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In Commercial Law, equal; equality.

The term par refers to an equality that exists between the nominal or face value of a document—such as a bill of exchange or a share of stock—and its actual selling value. When the values are equal, the share is said to be at par; if it can be sold for more than its face value, it is above par; if it is sold for less than its nominal value, it is below par.

West's Encyclopedia of American Law, edition 2. Copyright 2008 The Gale Group, Inc. All rights reserved.


n. 1) equal. 2) the face value of a stock or bond, printed on the certificate, which is the amount the original purchaser paid the issuing corporation. However, most common stocks are issued as "no-par value," and the value reflects the current market for the stock. Preferred stocks state a par value upon which the dividends are calculated, and the par value of bonds establishes the final pay-off amount upon maturity, usually many years in the future. (See: stock, common stock, preferred stock)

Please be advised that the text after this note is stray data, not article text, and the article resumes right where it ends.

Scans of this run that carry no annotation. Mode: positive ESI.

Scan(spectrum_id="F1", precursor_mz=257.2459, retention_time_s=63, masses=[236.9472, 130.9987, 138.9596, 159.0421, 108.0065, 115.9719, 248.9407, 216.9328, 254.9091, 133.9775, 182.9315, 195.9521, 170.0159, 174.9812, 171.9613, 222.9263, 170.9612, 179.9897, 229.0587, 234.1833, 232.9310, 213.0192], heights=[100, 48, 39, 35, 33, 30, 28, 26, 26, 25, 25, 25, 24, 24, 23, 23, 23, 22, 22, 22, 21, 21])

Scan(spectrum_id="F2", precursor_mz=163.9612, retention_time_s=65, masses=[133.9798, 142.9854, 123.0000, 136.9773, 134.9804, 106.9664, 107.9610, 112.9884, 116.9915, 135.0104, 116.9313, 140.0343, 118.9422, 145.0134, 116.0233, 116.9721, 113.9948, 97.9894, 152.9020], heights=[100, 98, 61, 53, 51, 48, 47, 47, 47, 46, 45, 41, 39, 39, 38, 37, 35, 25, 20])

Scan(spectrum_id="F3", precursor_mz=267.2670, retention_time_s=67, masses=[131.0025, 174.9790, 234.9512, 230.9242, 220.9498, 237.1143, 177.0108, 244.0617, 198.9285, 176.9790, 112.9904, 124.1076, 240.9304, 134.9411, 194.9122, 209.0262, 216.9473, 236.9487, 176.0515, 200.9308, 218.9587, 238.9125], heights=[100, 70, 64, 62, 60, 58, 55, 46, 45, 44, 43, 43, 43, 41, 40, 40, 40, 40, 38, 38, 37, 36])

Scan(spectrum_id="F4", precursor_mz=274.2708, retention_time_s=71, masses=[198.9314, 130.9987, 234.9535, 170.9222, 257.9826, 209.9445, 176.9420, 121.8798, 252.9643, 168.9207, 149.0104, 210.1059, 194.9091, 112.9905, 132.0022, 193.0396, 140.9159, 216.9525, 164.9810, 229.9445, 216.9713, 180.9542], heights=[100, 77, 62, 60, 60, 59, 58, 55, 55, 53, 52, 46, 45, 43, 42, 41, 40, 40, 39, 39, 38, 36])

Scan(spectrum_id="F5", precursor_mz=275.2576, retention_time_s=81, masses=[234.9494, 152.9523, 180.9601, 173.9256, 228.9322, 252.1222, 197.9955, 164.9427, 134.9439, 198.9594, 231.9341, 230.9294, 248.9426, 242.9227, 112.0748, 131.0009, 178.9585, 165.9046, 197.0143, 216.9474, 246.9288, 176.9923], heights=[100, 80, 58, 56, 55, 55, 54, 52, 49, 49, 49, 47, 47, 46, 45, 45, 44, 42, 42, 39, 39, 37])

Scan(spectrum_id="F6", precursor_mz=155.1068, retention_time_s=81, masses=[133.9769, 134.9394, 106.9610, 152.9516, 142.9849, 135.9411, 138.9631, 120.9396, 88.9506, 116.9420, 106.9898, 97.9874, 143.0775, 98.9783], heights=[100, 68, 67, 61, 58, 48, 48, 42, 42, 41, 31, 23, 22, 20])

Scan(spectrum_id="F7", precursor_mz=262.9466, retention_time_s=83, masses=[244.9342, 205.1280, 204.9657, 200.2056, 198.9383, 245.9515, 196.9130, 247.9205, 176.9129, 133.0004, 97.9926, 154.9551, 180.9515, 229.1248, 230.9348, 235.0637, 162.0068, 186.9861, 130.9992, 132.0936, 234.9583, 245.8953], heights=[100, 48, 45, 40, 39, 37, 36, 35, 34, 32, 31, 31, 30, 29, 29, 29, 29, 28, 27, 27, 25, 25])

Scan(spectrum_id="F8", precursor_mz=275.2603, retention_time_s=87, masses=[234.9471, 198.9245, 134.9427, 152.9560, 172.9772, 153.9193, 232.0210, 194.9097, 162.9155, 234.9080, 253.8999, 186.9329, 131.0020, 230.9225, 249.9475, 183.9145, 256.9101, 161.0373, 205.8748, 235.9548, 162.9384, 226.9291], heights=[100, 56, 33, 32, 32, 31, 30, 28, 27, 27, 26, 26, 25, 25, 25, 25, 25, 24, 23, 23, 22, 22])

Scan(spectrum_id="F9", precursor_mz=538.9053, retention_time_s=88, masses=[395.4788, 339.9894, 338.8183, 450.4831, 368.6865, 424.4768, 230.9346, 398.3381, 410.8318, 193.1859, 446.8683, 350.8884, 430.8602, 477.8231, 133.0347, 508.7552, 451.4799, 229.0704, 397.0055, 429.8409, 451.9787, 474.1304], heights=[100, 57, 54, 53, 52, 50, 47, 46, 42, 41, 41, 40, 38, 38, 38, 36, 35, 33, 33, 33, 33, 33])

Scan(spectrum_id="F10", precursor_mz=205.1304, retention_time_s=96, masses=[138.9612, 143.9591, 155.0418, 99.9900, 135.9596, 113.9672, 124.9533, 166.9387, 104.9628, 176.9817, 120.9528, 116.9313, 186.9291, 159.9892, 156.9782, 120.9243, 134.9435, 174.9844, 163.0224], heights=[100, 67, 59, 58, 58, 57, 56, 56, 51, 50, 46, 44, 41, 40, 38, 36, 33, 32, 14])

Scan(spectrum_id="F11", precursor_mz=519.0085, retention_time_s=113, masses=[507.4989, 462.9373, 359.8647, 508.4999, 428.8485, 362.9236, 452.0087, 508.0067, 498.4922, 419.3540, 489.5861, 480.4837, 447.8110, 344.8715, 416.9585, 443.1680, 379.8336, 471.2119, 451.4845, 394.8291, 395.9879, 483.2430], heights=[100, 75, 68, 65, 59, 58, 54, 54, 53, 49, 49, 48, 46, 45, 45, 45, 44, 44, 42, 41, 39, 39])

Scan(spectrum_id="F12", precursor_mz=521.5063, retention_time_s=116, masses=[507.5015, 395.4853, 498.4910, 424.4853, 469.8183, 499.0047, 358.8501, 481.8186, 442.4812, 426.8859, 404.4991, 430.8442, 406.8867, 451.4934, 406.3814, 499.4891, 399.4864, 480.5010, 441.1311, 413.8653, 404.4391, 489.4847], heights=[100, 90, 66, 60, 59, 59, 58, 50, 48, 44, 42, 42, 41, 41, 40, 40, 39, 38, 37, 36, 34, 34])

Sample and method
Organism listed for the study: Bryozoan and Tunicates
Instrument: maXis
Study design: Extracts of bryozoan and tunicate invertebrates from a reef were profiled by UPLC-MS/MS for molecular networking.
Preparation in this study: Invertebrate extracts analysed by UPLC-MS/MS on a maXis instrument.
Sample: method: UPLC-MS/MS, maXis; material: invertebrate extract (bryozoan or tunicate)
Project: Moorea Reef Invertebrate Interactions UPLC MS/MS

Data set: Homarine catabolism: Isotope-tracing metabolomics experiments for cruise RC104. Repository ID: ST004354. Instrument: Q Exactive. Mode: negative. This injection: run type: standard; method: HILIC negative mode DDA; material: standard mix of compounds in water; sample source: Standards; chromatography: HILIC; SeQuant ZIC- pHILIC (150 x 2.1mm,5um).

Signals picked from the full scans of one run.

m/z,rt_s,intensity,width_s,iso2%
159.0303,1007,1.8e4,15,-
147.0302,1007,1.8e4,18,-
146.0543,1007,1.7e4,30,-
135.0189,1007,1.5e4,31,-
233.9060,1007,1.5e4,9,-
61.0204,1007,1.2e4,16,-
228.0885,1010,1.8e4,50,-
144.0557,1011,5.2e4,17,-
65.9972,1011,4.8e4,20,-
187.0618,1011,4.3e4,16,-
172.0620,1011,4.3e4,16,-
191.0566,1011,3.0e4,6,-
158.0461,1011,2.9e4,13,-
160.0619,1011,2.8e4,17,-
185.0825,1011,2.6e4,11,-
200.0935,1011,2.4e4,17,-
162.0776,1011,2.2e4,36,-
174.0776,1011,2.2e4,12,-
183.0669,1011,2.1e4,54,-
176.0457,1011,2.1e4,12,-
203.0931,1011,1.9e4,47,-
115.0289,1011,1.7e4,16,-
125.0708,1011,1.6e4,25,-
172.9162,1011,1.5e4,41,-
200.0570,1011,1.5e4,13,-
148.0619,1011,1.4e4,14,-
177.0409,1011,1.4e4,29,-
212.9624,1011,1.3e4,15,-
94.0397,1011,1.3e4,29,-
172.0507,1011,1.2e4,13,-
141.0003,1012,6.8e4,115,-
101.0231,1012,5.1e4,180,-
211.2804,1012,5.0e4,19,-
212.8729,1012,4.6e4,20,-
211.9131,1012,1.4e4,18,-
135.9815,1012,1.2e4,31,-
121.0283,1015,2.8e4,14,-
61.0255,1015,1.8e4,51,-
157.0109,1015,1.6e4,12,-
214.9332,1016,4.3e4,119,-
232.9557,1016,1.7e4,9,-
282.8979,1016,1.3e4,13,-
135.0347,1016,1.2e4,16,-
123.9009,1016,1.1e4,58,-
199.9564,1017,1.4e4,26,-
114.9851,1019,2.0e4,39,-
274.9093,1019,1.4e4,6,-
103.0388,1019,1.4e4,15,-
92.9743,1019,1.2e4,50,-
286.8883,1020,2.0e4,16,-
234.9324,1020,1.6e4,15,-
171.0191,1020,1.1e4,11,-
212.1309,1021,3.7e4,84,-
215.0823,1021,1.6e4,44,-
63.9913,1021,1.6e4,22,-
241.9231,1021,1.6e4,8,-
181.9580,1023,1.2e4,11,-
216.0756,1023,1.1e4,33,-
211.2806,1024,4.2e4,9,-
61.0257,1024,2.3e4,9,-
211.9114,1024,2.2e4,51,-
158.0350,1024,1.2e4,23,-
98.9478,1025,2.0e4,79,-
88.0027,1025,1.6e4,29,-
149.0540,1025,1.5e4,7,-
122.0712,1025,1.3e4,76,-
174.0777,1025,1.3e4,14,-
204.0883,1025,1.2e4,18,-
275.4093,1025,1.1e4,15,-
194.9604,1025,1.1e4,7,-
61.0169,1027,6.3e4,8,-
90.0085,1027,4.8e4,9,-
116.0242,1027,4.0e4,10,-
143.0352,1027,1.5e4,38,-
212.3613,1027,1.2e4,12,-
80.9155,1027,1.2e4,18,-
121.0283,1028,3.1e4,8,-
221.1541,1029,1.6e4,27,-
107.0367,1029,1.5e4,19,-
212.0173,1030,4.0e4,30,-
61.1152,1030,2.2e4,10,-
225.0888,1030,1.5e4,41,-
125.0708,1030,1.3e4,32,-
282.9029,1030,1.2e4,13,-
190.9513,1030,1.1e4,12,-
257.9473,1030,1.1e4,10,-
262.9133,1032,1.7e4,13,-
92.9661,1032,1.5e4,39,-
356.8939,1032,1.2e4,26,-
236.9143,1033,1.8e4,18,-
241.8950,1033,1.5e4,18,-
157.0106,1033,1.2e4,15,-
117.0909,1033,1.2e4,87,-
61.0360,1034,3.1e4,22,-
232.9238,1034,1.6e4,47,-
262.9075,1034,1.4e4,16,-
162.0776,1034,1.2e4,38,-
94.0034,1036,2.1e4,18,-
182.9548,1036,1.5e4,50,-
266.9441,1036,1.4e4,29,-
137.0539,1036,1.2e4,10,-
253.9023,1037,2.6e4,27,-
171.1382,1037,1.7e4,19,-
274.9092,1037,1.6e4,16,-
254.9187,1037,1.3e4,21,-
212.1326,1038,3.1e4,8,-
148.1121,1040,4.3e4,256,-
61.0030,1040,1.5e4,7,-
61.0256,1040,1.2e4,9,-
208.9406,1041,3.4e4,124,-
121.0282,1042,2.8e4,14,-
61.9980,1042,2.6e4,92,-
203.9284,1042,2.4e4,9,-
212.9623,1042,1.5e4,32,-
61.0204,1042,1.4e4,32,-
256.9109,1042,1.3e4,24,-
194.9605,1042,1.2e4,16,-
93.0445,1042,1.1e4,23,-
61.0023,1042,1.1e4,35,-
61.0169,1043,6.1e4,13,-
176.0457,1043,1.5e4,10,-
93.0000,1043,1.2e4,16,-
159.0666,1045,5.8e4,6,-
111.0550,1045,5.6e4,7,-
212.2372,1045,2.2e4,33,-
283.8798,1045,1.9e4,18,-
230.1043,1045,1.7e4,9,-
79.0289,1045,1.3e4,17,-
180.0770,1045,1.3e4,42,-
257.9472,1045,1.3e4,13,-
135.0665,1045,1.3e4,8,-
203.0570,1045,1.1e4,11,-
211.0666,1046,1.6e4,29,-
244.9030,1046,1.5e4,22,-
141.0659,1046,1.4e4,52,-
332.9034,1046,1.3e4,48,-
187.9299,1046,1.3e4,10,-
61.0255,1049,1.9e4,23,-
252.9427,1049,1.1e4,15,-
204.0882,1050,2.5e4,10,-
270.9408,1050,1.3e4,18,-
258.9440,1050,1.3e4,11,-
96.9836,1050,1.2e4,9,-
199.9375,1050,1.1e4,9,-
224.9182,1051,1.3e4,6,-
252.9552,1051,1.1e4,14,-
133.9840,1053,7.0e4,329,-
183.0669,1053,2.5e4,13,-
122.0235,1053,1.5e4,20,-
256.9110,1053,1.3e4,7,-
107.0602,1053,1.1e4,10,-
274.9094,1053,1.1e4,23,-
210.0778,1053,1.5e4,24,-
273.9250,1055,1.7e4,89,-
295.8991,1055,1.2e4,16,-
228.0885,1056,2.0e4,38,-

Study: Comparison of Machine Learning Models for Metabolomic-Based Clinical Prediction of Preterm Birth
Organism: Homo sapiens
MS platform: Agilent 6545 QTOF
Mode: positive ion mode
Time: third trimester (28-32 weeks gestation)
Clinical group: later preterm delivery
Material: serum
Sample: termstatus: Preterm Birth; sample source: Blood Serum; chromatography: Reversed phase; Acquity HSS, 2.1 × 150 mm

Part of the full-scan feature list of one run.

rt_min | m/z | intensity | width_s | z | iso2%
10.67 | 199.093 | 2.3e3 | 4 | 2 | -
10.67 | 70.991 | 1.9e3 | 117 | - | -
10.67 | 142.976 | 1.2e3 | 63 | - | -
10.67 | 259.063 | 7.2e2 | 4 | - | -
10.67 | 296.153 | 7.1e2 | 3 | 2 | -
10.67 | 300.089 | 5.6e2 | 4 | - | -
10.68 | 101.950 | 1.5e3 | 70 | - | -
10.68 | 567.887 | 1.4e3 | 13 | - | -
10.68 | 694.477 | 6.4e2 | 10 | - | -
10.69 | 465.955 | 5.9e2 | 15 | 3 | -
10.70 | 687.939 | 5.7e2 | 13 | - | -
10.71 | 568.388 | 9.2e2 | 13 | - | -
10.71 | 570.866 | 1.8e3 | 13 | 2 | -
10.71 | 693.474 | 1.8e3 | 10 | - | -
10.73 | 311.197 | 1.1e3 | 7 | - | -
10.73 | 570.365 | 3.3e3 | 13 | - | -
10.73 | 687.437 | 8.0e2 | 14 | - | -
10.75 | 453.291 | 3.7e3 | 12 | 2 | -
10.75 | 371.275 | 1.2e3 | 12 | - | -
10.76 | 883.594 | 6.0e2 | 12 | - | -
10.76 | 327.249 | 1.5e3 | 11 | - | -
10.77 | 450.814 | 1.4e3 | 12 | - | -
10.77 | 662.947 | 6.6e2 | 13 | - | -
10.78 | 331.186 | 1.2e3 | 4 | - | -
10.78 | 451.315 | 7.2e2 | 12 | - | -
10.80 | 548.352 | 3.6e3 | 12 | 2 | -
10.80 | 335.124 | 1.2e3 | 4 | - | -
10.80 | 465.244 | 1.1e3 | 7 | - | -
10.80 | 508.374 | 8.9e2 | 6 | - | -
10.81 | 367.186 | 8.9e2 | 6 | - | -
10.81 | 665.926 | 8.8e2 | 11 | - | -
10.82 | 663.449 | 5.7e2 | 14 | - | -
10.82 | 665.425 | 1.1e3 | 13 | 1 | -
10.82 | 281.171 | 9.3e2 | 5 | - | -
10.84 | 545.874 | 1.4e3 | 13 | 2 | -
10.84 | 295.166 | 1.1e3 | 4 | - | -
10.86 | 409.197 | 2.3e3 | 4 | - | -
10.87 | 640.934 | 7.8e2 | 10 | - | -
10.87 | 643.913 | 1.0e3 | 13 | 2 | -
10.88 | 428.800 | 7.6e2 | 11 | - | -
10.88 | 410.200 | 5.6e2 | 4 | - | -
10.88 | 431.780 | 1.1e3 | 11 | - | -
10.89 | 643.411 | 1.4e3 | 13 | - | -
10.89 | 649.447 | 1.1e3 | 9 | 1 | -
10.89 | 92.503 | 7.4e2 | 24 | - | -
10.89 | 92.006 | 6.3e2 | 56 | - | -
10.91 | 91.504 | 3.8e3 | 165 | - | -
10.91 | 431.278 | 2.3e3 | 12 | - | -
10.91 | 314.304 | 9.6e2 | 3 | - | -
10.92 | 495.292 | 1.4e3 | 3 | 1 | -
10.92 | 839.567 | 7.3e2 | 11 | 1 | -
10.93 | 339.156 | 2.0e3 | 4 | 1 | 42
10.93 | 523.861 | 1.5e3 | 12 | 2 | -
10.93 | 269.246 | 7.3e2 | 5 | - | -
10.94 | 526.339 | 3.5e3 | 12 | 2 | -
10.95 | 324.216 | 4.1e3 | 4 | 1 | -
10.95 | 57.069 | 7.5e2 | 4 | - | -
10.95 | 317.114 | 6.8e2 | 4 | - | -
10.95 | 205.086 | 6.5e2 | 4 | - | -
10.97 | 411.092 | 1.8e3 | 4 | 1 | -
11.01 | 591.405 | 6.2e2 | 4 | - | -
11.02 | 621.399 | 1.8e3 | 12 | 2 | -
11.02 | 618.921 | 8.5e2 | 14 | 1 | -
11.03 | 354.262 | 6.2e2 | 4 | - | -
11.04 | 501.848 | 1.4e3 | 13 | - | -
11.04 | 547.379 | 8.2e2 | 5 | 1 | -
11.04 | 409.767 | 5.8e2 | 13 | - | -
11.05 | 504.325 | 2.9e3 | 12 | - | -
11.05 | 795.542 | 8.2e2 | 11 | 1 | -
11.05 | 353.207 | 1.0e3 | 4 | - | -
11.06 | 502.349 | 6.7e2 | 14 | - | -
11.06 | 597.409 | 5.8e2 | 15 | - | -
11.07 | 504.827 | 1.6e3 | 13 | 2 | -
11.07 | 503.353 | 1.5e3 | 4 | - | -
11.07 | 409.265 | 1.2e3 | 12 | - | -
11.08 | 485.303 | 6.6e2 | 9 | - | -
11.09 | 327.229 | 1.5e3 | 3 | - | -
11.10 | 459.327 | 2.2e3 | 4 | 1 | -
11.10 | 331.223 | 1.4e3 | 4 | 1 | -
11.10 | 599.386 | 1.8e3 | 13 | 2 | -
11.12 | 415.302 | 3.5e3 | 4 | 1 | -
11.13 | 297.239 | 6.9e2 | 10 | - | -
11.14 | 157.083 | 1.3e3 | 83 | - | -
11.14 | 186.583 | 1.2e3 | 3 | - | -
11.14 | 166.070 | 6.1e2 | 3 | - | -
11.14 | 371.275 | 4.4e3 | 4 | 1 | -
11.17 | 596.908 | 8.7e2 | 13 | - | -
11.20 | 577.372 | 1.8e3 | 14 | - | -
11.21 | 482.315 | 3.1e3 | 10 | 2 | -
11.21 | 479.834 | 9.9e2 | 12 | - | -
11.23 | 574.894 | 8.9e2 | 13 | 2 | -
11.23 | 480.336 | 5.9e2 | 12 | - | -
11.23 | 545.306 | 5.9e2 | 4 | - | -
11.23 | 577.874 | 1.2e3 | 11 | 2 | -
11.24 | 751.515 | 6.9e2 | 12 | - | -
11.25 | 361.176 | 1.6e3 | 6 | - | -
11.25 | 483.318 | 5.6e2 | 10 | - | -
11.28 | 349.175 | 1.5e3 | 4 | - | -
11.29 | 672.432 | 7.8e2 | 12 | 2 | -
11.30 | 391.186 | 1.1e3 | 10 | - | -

Copyright © 1981-2005 by Gerald N. Hill and Kathleen T. Hill. All Right reserved.

PAR, comm. law. Equal. It is used to denote a state of equality or equal value. Bills of exchange, stocks, and the like, are at par when they sell for their nominal value; above par, or below par, when they sell for more or less.

A Law Dictionary, Adapted to the Constitution and Laws of the United States. By John Bouvier. Published 1856.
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